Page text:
Four Shot Outside Nationals Stadium in Washington

Fans poured out of the stadium in a scene of fear and confusion and a game between the Nationals and the Padres was halted in the sixth inning.,


Continue reading the main story

Supported by

Continue reading the main story

Four people were shot outside of Nationals Park in Washington on Saturday night during a baseball game between the Washington Nationals and the San Diego Padres, the police said, prompting fans to pour out of the stands and players to scramble relatives to safety in a scene of fear and confusion.

The police said they were investigating the shooting and that there appeared to be no ongoing threat. The police did not immediately provide information about the conditions of the victims, but said that two had walked into hospitals for treatment.

The game was halted in the middle of the sixth inning, with the Padres leading, 8-4. Team officials said the game would resume on Sunday afternoon, and the teams would play their regularly scheduled game afterward on Sunday.

The team canceled its postgame news conference with players and the team’s manager. The Nationals said in a statement on Twitter that fans had been encouraged to leave the ballpark through the center field and right field gates.

“We’re working with law enforcement to provide more information as soon as it becomes available,” the team said.


Some fans went to the concourses and some players brought their relatives to their clubhouses within the stadium.Credit…Mitchell Layton/Getty Images

Fans at the game said they heard what sounded like gunshots, coming from the third base side of the park. Many were initially confused, and the players left the field. Many fans started trying to leave.

An announcement on the stadium loudspeaker said: “Please remain calm and remain inside the stadium.”

Jacob DeAngeles, 25, said he had been sitting with his girlfriend and a friend in Section 106 near the foul pole on the left field side when he started seeing people running up the stairs and heard someone yell: “active shooter.”

“We initially thought it was inside the stadium,” he said. “It was pure panic right away.”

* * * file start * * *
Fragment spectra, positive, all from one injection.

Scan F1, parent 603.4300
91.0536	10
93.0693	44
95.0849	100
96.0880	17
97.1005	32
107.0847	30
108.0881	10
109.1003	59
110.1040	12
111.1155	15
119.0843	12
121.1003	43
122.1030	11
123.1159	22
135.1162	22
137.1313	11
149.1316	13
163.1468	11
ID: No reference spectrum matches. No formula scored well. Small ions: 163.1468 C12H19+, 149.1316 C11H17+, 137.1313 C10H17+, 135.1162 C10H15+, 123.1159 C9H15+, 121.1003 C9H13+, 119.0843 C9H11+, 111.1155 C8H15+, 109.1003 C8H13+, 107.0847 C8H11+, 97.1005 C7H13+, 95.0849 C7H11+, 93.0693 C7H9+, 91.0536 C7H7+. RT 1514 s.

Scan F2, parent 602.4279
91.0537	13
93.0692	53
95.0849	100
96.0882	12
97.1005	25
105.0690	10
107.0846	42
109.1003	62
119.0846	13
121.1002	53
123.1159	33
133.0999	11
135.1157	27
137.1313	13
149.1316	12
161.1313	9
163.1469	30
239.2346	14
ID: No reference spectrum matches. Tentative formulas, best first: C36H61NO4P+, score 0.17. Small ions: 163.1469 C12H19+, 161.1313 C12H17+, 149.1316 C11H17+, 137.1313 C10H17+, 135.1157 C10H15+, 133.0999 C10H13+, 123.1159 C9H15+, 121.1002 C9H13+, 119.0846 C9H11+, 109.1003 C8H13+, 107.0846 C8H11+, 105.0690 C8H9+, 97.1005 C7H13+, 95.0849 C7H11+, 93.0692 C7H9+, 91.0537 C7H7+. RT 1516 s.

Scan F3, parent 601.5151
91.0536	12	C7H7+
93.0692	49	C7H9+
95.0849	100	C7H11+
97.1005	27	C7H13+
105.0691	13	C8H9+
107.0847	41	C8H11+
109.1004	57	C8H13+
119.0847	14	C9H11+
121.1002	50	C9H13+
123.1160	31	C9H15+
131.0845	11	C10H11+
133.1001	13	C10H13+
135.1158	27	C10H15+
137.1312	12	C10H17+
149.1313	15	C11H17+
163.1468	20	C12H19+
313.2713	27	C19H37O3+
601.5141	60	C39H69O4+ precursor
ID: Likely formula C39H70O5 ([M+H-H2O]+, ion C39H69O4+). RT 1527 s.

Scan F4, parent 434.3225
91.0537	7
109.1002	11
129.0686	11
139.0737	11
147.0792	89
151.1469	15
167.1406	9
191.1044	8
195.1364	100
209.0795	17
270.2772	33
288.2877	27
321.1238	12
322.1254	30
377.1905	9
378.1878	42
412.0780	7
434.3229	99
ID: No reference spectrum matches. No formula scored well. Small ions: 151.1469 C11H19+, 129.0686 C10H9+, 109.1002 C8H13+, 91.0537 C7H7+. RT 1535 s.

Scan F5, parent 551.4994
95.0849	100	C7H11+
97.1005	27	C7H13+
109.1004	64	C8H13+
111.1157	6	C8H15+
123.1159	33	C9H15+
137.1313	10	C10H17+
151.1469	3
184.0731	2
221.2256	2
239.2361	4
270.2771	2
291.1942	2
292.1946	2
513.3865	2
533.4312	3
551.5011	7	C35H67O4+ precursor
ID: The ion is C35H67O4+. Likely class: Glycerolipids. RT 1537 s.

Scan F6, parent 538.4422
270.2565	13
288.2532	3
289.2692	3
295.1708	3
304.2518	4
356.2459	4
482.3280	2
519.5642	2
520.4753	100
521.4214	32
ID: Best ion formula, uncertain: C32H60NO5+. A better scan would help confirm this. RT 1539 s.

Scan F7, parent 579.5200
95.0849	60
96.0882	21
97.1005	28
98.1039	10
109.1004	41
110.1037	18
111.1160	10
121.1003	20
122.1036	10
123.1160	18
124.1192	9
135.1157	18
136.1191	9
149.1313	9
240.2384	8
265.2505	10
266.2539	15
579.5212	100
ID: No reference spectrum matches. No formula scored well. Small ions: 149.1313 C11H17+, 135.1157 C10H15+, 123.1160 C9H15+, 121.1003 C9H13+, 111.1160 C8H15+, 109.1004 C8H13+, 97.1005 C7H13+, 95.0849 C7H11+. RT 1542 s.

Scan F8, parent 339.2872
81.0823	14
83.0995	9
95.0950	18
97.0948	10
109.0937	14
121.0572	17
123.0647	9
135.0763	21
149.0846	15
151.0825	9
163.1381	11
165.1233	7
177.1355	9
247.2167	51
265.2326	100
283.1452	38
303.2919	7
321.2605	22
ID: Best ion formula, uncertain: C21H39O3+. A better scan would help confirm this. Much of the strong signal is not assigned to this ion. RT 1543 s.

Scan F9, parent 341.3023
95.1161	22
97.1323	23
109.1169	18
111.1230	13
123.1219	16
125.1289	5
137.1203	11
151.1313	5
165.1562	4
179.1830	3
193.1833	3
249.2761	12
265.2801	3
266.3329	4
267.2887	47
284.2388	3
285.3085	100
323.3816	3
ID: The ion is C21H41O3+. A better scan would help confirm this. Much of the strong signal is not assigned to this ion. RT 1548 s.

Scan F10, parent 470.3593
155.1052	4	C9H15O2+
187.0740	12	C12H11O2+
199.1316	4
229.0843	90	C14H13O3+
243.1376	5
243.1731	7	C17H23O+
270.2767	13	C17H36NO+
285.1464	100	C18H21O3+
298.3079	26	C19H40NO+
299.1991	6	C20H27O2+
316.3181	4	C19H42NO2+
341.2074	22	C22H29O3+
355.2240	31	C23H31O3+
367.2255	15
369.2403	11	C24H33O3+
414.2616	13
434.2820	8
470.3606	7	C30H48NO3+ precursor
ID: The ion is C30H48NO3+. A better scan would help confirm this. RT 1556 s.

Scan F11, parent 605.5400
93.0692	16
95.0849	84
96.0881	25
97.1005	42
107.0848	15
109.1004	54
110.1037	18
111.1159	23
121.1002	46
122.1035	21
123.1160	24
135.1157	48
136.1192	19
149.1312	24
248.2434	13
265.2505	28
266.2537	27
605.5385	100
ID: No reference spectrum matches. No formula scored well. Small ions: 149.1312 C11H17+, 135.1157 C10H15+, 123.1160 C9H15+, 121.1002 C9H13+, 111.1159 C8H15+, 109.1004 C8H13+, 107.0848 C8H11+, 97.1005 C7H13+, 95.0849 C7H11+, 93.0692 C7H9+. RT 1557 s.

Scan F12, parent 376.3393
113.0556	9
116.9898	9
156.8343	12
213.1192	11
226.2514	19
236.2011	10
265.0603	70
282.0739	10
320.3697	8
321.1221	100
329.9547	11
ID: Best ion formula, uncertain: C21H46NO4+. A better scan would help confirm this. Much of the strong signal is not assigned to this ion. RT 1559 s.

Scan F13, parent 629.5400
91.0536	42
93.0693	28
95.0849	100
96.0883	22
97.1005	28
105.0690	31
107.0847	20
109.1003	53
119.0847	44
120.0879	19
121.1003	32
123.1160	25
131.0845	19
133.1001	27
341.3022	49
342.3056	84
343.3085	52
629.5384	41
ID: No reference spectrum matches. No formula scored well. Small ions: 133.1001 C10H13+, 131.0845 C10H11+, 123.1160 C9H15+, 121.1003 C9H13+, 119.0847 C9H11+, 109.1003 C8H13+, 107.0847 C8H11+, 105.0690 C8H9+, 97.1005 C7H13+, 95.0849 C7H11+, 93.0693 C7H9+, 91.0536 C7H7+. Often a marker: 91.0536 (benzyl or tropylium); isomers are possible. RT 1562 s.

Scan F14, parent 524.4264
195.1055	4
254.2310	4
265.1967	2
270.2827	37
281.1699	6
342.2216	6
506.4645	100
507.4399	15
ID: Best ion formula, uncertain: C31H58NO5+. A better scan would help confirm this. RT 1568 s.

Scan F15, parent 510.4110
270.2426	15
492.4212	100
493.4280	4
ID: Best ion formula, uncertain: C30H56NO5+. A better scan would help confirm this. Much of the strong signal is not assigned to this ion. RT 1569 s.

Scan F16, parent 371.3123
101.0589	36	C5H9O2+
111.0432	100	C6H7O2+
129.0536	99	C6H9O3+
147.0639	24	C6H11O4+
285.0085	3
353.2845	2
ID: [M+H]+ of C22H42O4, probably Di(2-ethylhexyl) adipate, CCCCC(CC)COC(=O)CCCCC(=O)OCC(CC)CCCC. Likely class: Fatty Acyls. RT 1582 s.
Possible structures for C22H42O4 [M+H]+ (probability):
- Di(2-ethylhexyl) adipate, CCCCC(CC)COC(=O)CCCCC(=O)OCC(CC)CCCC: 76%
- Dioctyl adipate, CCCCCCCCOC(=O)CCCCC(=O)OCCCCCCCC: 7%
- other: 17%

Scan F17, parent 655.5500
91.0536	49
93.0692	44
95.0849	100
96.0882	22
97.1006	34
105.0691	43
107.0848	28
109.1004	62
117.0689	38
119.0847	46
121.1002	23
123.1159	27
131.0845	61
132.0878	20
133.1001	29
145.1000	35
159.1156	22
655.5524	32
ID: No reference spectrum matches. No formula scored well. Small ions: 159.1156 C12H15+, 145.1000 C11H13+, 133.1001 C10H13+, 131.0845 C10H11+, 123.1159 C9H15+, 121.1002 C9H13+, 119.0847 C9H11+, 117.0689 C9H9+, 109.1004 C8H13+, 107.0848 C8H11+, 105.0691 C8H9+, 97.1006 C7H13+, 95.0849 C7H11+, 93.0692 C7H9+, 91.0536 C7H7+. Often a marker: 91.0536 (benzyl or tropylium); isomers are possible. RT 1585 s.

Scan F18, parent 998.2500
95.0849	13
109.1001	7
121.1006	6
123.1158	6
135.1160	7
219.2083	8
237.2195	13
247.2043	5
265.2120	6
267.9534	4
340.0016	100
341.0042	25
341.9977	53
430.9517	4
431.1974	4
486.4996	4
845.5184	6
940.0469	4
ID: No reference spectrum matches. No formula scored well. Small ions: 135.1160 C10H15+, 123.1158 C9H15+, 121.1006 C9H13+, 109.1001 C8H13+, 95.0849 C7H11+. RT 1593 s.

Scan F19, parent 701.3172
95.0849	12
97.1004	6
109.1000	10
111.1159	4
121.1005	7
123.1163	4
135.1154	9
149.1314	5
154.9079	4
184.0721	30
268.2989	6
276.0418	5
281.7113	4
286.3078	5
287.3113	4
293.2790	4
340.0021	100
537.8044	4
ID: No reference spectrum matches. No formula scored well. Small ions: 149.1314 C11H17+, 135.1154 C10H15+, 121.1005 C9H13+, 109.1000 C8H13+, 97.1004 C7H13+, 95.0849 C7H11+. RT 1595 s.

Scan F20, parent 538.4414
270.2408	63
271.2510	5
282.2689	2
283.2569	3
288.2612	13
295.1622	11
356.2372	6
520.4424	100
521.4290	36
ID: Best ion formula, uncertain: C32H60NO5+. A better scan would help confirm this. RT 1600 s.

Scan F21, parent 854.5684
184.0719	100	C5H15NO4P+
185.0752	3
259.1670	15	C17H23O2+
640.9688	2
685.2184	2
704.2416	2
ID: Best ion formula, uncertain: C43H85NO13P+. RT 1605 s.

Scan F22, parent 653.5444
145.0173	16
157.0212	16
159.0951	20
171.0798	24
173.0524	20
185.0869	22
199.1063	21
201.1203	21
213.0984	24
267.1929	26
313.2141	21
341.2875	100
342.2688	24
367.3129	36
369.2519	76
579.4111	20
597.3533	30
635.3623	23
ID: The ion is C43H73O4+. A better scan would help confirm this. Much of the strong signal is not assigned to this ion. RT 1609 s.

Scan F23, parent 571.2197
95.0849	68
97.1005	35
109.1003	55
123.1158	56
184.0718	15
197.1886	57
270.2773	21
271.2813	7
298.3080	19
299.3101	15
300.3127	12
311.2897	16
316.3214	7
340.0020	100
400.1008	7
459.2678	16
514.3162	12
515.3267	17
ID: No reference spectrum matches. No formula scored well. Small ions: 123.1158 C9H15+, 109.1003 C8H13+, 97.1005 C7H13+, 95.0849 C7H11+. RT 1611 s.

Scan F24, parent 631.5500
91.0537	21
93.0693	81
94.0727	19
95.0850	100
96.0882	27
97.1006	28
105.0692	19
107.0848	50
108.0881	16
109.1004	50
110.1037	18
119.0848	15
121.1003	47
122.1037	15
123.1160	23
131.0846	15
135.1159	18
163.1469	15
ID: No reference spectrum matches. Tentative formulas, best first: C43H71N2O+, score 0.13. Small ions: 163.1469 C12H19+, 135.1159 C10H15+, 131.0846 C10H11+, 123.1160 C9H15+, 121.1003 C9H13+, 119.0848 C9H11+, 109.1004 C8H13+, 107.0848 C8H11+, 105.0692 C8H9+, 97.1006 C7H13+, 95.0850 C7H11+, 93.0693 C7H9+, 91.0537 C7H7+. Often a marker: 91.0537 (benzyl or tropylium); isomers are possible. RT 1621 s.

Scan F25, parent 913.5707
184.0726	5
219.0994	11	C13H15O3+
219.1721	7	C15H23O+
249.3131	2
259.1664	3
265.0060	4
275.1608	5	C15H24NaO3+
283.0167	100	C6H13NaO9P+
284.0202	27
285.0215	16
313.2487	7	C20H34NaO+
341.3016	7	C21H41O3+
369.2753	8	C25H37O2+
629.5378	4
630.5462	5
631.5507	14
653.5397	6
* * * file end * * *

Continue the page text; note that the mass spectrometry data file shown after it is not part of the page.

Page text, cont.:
Some people crouched under their seats, while Mr. DeAngeles said he jumped the turnstiles with his friend and girlfriend and then made it onto the street and back home, as police cars converged on the area.

“It’s just wild,” he said. “You don’t think you will be in that experience, but you hear ‘active shooter’ and just run.”

Nick Butler, 28, said he had been sitting in the stands beyond center field and had been watching the weather, wondering if the game would be rained out. When he saw fans behind home plate sprinting, he assumed the rain had arrived, but then he noticed that some were ducking and the players were not in the dugouts.

Mr. Butler said he leapt up from his seat and headed to the center field concourse, looking for an exit, turned a corner and was told by a staff member that he could not leave that way. Then he saw “a stampede of people running in our direction.”

That’s when he realized, “something’s happening here.”

He said he turned and ran and found his way into what he described as a Nationals operations center, where he ducked under tables and waited until a public announcement made it clear that fans could leave.

“I am comforted in some way that we were never really in danger,” he said.

After fans poured of the ballpark, the metro platform at the Navy Yard station was crowded, as it typically is after a game, but the fans were quieter than usual, with many people sharing their recollections of what they had heard.

Amy Fiscus and David Waldstein contributed reporting.

Leave a Reply